The Carismatic Generator utilizes the Steam System Heat Exchanger for creating steam for powering its turbine. This is a Rankin Cycle type system.
After studying the different type of steam process available on the market, The inventor of the Carismatic Generator, Daniel Caris, determined that the Rankin cycle steam system is the one that best suits the needs of the Steam System Heat Exchanger in the Carismatic Generator.
Steam systems have been in use for a very long time. But in 1859, a Scottish engineer, William John Macquorn Rankine, advanced the study of heat engines by publishing the “Manual of the Steam Engine and Other Prime Movers”. Rankine developed a complete theory of the steam engine and indeed of all heat engines. The Rankine cycle was named after him and describes the performance of steam turbine systems, though the theoretical principle also applies to reciprocating engines such as steam locomotives. In general, the Rankine cycle is an idealized thermodynamic cycle of a constant pressure heat engine that converts part of heat into mechanical work. In this cycle the heat is supplied externally to a closed loop, which usually uses water (in a liquid and vapor phase) as the working fluid.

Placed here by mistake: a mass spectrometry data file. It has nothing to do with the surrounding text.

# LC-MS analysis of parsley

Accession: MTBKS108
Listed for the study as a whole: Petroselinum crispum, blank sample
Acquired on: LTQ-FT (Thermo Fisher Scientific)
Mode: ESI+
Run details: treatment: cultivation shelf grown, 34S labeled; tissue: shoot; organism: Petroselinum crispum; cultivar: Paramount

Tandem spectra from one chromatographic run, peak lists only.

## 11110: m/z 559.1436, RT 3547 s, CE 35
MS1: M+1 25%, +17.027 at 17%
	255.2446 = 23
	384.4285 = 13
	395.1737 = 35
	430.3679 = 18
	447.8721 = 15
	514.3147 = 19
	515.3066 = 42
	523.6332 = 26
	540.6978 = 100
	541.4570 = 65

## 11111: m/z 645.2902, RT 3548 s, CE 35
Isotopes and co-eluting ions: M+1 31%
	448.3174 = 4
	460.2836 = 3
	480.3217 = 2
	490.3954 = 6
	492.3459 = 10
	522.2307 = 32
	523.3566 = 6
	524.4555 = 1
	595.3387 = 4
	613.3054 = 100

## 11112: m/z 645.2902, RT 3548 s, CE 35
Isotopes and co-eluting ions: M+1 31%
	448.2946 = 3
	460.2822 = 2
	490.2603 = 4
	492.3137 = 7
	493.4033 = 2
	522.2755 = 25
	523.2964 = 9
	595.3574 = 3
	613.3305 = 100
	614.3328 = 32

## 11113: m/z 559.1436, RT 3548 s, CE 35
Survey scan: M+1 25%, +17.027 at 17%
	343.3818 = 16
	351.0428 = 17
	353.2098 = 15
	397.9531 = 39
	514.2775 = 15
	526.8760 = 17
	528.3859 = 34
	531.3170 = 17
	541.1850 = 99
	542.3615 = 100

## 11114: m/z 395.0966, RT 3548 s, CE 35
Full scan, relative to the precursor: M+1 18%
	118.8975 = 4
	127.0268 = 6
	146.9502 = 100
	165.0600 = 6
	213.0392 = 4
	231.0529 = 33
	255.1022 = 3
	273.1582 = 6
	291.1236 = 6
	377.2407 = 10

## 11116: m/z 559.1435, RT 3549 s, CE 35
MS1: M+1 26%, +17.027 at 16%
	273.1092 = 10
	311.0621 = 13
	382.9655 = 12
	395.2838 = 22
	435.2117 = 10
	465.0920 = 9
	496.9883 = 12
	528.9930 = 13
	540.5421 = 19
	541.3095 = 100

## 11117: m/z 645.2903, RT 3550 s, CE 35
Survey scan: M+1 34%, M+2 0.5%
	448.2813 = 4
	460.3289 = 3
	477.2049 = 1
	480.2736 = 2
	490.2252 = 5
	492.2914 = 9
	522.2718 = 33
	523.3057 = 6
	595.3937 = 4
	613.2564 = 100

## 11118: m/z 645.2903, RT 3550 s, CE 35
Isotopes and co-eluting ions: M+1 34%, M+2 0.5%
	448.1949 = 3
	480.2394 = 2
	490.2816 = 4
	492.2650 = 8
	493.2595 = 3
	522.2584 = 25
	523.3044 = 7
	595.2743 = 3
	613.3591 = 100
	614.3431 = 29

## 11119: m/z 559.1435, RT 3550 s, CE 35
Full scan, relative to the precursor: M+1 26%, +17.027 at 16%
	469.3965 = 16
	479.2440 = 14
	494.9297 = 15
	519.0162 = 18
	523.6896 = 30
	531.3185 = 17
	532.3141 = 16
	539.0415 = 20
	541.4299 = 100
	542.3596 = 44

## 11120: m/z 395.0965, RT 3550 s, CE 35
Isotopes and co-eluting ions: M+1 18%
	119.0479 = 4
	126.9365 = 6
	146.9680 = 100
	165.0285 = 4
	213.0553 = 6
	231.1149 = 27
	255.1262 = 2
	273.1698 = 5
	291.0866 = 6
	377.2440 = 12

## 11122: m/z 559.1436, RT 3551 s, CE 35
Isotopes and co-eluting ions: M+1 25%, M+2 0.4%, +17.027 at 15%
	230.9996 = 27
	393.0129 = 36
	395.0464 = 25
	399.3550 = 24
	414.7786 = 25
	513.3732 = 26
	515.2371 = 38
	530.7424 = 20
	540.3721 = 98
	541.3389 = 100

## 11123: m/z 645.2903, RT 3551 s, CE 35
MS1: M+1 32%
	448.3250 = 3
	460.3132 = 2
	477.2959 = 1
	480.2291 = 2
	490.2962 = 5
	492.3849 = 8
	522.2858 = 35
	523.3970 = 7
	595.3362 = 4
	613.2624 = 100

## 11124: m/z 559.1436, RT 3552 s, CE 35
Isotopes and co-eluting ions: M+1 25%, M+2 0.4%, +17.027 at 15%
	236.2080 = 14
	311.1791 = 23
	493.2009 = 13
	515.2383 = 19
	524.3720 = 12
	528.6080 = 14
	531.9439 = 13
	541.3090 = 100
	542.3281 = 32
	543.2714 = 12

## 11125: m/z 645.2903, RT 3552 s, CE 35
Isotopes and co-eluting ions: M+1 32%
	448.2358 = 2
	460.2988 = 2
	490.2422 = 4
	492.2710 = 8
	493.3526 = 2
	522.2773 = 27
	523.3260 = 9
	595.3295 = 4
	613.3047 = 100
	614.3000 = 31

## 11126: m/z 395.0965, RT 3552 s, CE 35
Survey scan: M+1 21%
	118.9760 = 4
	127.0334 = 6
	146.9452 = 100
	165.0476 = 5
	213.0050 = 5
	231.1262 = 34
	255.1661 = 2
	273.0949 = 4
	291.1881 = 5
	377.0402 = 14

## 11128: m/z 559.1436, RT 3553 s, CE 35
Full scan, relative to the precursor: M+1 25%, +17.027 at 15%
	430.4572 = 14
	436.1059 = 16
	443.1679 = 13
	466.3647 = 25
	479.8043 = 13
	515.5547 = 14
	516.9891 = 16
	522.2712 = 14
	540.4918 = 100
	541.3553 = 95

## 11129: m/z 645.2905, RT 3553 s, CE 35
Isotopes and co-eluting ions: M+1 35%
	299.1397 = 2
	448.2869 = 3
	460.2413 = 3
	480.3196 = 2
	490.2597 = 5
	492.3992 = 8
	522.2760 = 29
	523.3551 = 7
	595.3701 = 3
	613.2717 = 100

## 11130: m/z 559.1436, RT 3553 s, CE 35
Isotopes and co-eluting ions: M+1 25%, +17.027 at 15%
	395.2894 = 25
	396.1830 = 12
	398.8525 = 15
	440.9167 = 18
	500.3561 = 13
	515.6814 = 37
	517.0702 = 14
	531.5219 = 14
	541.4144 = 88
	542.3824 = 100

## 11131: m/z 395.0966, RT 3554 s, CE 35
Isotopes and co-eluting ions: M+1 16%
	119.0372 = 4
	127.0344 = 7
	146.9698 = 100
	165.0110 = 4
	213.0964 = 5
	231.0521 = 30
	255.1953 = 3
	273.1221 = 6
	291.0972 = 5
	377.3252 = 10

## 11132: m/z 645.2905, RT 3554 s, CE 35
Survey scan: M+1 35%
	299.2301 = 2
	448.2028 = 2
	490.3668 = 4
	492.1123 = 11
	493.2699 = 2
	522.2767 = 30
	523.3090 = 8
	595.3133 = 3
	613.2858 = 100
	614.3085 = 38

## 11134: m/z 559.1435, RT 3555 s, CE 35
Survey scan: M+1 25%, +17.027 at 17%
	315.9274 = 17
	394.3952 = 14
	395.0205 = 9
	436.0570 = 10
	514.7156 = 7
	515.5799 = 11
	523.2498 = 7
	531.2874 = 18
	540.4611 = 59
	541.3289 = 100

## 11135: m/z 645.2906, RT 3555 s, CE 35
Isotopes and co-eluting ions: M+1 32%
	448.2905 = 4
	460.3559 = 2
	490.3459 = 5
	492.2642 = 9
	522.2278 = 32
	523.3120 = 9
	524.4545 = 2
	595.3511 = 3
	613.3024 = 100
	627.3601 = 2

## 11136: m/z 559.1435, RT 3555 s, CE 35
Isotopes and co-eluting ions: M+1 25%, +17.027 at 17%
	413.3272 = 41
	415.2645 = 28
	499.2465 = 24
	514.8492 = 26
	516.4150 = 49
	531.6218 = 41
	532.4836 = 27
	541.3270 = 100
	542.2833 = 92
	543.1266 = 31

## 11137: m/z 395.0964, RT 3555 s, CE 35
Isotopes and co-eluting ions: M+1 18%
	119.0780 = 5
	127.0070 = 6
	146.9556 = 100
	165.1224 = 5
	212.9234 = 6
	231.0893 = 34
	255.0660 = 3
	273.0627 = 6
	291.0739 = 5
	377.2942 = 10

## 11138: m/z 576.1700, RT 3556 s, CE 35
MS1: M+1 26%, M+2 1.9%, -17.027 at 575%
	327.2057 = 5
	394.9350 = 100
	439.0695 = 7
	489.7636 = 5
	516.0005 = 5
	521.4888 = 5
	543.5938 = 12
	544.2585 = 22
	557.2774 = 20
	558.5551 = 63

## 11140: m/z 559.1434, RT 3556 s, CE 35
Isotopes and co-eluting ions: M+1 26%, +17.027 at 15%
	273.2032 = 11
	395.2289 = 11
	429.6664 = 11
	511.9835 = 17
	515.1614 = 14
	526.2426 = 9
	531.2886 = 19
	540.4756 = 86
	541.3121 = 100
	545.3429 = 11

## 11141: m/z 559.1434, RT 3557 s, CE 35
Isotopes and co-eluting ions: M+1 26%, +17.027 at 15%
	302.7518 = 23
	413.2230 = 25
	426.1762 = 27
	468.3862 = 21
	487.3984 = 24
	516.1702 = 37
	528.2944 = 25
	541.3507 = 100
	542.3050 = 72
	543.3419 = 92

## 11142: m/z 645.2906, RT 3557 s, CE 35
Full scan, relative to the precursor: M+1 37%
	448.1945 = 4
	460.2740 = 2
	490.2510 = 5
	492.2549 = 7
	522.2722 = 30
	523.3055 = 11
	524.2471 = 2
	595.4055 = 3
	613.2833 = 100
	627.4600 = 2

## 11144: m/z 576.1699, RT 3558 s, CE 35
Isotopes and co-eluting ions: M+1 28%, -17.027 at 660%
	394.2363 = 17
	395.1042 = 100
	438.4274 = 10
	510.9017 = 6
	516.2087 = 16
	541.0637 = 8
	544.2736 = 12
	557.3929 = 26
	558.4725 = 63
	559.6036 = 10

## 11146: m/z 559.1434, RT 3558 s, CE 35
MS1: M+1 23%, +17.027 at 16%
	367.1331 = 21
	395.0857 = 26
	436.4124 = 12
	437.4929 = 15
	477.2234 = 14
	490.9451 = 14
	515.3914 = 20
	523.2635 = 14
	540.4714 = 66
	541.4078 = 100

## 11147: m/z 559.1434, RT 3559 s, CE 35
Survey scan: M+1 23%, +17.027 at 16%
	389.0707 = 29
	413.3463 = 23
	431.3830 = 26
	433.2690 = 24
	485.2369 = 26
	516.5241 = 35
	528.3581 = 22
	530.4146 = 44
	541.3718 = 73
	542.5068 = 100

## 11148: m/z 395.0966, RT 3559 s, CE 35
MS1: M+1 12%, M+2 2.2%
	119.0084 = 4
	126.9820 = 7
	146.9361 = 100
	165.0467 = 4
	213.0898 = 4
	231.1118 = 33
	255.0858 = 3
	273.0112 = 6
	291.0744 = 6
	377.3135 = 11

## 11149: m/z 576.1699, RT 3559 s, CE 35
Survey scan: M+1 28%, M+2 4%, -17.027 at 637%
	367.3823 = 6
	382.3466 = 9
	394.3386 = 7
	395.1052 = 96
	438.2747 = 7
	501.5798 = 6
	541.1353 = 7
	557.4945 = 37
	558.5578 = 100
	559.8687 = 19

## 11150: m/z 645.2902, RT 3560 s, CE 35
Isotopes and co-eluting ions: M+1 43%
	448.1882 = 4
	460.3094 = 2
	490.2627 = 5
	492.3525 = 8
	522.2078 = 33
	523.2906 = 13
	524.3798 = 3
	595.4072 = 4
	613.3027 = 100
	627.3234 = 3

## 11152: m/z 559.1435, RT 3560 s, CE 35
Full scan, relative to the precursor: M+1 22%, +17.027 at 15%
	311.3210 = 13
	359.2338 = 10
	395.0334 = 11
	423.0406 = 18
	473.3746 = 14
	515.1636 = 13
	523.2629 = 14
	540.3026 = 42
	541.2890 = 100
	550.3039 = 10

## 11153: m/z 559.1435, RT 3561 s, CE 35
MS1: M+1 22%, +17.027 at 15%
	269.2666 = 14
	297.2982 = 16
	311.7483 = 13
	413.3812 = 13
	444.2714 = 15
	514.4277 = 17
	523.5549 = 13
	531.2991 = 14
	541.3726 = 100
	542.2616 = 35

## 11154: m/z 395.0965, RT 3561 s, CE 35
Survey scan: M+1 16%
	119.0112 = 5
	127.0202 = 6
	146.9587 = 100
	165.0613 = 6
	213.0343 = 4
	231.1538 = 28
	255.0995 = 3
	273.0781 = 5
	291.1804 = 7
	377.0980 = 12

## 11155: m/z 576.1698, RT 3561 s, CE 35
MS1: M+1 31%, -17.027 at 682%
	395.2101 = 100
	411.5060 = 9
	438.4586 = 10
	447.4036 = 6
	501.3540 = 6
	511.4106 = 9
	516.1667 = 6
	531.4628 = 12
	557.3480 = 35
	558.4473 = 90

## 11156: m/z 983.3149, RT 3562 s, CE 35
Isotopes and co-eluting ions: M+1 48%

One of the major advantages of the Rankine cycle is that the compression process in the pump takes place on a liquid. By condensing the working steam to a liquid (inside a condenser) the pressure at the turbine outlet is lowered and the energy required by the feed pump consumes only 1% to 3% of the turbine output power and these factors contribute to a higher efficiency for the cycle.
Today, the Rankine cycle is the fundamental operating cycle of all thermal power plants where an operating fluid is continuously evaporated and condensed. It is the one of most common thermodynamic cycles, because in most of the places in the world the turbine is steam driven.